Arla has earmarked three so-called “seed” markets for particular attention. Russia, where Arla has a fledgling cheese and butter venture, the US, where the company has a growing cheese business and China, where the group runs a venture with local dairy group Mengniu, have been identified as key to the company’s international growth.
“Any future Arla investments internationally will be focused on these three markets – that way we can benefit more from the investments,” Tuborgh says. “We cannot be everything to everyone on all markets and this new strategy seeks to maximise our impact by prioritising and categorising our world map. Arla is present on approximately 100 markets worldwide, so the need to create a sharper overall focus has been evident.”
One of the company’s immediate areas of focus is likely to be China, where its venture was one of the dairy businesses caught up in the recent melamine-in-milk contamination scandal. Arla’s Chinese partner Mengniu was named as one of the dairies at the centre of the melamine outbreak, which saw at least four babies die and thousands become ill after consuming milk powder contaminated with the industrial chemical melamine. The scandal rocked China’s buoyant dairy sector, which has enjoyed rising milk consumption and attracted growing interest from multinational investors. The worry is just how China’s growing love for dairy will be affected by the scandal. Tuborgh, however, is cautiously optimistic about the future of one of the markets central to Arla’s international ambitions.
“Regaining consumer confidence is without doubt the absolute number one priority for us in China right now. And we believe it will happen – our expectations are to return to normal sales levels by the end of 2009,” Tuborgh insists. “Our advantage is that we offer products which have been through an extensive testing for melamine, which means we can offer the consumers products that are safe to consume. That being said, the development of the market in China has been set back by the unfortunate incidents this year. Over the long term, we do not doubt that dairy production has great prospects in China in the future.”
Tuborgh also sees opportunities closer to home. Under Arla’s review, Germany and Poland have joined the company’s “core” markets of Finland, Denmark, Sweden and the UK. Tuborgh keeps his cards close to his chest but the signs are that Arla will take an active role in the widely-expected consolidation in the European dairy sector.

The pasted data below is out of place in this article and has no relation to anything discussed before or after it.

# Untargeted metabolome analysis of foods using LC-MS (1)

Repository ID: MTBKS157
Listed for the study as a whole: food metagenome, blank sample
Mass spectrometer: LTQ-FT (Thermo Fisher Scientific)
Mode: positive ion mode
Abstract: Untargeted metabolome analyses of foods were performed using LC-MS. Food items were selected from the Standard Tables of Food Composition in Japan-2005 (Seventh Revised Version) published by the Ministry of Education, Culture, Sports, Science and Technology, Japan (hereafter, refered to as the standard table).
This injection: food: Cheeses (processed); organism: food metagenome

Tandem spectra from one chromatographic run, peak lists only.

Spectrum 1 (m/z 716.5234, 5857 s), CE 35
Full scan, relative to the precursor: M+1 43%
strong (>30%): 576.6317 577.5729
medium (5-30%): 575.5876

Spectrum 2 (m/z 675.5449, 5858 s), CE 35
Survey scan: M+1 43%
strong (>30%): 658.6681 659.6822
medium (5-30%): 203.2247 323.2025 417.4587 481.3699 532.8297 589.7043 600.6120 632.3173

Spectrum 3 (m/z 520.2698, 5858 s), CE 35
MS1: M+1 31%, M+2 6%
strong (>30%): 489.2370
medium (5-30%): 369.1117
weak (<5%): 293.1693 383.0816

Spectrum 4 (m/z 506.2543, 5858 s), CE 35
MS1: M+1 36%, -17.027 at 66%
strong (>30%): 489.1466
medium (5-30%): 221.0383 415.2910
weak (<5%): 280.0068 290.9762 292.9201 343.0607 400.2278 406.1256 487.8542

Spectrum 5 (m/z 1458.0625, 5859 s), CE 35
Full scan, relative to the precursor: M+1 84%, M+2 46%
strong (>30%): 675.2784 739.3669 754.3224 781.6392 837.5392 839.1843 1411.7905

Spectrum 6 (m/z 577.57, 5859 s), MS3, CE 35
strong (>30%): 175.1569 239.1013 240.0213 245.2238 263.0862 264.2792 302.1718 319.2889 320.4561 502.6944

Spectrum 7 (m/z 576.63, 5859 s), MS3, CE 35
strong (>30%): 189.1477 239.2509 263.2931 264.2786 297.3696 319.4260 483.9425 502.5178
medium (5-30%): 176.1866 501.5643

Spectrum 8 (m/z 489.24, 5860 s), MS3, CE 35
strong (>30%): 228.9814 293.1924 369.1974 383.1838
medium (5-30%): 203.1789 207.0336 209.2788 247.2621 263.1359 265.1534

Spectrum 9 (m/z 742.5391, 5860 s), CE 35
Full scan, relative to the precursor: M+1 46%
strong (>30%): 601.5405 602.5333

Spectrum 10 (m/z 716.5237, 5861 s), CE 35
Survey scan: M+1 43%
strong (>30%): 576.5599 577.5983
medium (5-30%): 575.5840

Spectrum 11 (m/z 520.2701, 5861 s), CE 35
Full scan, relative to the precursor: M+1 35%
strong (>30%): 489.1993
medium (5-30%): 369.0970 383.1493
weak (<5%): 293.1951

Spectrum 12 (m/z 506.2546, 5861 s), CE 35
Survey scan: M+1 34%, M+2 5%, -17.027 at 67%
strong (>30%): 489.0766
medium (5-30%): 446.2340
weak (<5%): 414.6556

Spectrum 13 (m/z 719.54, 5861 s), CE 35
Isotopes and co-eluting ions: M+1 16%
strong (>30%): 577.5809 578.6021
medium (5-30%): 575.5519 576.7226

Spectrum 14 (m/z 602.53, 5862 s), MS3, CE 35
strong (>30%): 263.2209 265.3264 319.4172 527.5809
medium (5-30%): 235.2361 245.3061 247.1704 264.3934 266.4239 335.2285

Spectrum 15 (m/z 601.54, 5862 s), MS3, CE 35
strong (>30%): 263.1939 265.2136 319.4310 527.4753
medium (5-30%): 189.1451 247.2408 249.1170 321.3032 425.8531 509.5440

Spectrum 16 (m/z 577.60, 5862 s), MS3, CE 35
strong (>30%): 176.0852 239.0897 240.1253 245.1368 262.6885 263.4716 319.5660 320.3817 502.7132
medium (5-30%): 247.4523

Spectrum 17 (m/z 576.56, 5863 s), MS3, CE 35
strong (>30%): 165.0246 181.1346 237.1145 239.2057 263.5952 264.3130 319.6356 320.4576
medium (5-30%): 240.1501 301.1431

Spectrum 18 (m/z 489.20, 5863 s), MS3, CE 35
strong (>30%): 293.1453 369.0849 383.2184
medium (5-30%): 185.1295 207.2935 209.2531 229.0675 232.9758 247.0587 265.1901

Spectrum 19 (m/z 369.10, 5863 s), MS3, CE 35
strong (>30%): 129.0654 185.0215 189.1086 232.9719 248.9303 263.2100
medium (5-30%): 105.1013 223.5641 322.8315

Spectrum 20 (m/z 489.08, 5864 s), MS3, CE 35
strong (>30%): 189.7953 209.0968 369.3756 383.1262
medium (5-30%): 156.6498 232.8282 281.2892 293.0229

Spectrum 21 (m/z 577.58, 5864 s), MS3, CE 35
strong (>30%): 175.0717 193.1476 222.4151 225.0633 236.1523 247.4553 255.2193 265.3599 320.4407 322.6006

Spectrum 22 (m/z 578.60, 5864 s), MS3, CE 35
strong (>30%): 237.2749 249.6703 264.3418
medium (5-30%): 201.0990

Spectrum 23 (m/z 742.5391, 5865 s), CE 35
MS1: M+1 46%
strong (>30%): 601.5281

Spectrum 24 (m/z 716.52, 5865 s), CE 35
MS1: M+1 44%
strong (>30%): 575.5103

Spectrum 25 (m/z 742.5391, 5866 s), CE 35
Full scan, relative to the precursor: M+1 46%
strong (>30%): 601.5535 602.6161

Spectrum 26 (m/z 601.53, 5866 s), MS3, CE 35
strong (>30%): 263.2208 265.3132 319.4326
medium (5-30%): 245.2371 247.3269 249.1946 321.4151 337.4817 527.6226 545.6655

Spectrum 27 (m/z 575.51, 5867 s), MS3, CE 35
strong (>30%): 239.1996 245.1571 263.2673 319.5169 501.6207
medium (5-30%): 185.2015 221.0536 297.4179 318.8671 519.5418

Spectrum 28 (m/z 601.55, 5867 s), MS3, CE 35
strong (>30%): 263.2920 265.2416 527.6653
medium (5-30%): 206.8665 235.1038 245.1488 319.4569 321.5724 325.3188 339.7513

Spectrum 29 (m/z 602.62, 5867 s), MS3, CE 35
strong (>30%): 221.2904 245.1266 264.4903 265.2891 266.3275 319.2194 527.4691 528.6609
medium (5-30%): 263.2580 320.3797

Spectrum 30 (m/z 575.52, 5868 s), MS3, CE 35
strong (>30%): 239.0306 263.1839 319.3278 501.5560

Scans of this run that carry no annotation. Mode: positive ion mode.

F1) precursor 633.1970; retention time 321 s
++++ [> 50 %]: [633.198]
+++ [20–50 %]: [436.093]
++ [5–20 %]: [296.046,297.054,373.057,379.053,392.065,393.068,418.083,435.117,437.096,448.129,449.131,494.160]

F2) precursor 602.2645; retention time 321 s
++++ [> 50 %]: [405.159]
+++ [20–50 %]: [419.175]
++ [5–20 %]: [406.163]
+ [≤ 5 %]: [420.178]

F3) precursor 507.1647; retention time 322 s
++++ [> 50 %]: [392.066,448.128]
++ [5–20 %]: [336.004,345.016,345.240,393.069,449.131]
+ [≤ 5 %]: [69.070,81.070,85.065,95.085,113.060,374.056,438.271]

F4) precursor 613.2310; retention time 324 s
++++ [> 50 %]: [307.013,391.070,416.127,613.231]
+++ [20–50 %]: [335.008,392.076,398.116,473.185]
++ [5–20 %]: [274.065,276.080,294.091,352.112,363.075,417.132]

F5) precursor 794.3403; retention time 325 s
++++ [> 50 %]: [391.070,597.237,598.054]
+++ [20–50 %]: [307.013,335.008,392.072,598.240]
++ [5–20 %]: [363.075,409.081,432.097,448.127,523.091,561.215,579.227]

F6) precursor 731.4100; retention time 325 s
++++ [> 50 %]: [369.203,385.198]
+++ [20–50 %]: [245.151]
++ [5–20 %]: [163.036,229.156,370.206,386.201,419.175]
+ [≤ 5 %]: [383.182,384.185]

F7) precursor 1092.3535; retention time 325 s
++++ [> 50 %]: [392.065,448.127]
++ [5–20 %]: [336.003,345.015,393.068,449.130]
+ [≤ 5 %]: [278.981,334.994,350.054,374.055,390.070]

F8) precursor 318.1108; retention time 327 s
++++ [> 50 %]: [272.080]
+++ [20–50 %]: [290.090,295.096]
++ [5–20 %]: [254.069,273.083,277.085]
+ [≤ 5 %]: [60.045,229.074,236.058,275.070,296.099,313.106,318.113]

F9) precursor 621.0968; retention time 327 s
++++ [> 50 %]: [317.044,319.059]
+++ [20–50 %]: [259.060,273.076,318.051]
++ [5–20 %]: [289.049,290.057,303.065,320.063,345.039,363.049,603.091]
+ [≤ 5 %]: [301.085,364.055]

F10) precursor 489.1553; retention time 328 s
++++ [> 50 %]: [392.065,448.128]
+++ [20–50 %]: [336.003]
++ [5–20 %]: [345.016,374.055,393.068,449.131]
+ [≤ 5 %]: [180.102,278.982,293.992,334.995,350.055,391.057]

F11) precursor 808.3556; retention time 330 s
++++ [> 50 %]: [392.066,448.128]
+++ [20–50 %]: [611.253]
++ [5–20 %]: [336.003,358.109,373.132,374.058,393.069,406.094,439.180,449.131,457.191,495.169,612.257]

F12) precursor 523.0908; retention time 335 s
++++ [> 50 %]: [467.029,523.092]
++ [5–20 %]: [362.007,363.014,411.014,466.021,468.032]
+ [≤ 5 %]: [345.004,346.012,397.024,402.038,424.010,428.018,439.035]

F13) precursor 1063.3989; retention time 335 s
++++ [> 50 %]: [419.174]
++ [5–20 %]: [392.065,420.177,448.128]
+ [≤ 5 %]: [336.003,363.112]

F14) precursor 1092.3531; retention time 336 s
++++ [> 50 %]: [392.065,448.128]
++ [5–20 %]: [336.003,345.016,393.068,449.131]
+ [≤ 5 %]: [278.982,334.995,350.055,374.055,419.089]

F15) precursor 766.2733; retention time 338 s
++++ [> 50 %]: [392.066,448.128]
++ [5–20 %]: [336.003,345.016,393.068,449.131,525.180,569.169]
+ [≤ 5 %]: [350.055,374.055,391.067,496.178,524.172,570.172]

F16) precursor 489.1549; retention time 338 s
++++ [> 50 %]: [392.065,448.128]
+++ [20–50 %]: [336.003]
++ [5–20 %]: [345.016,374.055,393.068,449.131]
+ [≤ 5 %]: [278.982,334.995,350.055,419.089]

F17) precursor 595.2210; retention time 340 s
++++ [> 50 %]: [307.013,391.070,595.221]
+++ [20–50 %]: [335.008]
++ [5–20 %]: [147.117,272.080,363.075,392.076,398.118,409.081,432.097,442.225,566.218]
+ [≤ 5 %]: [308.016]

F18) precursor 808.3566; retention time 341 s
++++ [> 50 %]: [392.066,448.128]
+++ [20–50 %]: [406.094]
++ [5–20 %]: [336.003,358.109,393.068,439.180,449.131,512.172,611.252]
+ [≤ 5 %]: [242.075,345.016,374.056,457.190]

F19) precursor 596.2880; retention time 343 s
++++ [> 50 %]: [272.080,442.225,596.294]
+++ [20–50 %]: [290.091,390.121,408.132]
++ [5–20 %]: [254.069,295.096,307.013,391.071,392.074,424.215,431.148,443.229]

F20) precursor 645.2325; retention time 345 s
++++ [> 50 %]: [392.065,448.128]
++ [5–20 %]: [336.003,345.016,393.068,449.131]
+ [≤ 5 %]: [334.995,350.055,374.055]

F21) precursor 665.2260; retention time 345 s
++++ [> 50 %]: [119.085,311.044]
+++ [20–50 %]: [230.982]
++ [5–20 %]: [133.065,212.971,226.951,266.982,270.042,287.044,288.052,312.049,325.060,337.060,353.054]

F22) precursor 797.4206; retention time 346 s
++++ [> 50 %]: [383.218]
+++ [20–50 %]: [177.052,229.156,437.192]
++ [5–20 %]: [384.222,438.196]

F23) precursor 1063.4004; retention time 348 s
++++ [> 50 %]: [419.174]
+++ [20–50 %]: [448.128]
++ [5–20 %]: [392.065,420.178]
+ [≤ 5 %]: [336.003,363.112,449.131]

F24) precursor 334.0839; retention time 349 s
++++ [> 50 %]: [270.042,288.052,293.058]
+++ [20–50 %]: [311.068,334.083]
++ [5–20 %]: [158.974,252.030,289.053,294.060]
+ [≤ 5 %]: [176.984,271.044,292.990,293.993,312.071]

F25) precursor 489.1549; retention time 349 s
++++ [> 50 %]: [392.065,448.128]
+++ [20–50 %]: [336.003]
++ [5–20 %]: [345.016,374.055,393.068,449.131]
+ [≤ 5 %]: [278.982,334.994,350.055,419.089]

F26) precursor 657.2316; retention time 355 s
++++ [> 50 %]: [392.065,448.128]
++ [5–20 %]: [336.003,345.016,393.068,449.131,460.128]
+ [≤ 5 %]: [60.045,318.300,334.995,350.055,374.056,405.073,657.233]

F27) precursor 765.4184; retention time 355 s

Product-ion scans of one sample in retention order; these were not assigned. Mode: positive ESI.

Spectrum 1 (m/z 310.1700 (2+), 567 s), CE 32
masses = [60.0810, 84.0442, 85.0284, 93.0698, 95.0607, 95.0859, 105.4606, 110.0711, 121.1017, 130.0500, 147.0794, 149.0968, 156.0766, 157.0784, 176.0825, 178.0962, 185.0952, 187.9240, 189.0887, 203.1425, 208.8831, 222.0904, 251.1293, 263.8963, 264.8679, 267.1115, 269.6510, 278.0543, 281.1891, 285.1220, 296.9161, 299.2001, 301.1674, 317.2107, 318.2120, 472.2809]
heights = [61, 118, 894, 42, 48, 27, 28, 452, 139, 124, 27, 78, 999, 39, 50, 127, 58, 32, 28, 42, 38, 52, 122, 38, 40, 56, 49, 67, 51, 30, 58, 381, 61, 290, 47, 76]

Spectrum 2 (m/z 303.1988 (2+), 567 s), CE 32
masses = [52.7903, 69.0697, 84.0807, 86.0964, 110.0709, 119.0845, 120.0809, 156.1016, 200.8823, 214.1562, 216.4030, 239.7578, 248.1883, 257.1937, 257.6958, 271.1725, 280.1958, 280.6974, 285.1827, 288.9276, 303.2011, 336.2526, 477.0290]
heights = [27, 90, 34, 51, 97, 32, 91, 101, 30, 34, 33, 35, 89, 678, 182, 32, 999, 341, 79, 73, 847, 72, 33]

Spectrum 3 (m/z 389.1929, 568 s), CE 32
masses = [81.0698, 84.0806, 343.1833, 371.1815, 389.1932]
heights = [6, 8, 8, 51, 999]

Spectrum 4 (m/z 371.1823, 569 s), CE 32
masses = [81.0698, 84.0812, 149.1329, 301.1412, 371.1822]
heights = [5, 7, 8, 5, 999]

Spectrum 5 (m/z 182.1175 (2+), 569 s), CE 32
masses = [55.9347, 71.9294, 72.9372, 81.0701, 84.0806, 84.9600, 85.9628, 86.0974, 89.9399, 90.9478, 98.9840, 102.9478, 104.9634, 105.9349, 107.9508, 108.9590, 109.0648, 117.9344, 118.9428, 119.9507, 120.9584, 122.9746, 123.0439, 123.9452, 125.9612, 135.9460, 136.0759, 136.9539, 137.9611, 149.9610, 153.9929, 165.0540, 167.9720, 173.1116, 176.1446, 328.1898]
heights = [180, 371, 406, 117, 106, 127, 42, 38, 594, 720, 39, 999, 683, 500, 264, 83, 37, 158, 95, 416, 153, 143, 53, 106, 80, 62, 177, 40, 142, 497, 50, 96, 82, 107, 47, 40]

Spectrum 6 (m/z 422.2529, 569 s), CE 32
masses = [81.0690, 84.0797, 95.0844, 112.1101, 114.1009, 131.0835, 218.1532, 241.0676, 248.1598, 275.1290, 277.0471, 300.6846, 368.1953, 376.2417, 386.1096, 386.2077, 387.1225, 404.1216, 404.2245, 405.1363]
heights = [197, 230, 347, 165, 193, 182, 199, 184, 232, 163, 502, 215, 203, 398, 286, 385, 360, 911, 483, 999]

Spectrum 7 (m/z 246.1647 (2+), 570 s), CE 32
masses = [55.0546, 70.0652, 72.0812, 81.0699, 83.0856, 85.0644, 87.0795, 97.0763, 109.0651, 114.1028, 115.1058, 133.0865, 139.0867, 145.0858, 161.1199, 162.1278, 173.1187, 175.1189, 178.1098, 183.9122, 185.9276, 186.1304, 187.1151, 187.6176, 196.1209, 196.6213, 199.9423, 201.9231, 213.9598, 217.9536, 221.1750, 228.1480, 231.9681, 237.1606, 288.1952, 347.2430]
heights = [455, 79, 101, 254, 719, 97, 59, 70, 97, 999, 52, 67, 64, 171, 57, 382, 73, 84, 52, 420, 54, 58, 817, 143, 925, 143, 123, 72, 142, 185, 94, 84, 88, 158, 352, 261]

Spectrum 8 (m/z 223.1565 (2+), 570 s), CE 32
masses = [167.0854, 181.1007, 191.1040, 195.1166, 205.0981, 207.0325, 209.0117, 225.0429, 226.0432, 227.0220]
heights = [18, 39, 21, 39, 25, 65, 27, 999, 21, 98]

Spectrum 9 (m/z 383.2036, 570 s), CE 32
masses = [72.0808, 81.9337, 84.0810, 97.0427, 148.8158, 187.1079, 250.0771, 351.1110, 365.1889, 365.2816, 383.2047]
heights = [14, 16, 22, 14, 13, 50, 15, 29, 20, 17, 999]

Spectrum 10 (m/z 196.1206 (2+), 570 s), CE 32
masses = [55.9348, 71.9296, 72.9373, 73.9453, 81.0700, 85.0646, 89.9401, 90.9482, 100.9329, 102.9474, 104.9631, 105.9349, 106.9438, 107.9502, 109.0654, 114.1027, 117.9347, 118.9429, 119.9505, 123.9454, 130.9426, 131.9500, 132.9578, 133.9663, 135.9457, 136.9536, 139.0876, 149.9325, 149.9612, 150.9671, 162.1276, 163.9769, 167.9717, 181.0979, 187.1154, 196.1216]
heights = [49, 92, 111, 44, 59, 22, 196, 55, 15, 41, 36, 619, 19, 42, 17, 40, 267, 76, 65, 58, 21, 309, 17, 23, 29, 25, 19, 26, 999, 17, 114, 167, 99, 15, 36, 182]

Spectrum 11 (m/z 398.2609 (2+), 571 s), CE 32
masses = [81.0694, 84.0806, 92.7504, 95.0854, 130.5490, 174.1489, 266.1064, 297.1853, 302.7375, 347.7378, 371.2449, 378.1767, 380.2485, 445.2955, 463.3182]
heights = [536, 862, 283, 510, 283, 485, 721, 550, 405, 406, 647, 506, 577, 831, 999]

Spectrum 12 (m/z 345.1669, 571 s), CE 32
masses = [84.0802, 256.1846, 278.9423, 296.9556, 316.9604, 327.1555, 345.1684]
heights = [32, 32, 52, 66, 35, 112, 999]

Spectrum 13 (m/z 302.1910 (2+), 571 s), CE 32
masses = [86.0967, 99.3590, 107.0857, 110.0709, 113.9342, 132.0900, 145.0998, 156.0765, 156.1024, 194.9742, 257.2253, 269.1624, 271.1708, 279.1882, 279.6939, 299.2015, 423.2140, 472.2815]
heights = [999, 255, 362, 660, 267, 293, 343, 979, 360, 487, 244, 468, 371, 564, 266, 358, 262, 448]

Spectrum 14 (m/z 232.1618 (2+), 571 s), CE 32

“Although we cannot mention any specific names of potential partners at this point, we can say that Arla is currently searching the market for potential partners with whom we can either set up some sort of collaboration with regard to local production and distribution or possibly buy other companies,” Tuborgh reveals. “Arla expects to play an active role in the consolidation of the dairy sector in Northern Europe in the next five years. At this point, we cannot get more specific about the nature of possible alliances, but we have identified both Germany and Poland as two new core markets for our business.”
Milk production is set to rise “significantly”, Tuborgh says, and he sees it as vital that Arla is ready to pounce should opportunities for acquisitions or alliances arise.
“We foresee a significant increase in milk production across this Northern European region, and our response to this must be to take part in that actively through consolidation. Growth is essential to success on the international dairy market today, and Arla simply cannot sit back and watch passively as new opportunities present themselves,” Tuborgh insists.
With Tuborgh in charge, such a notion is very unlikely indeed.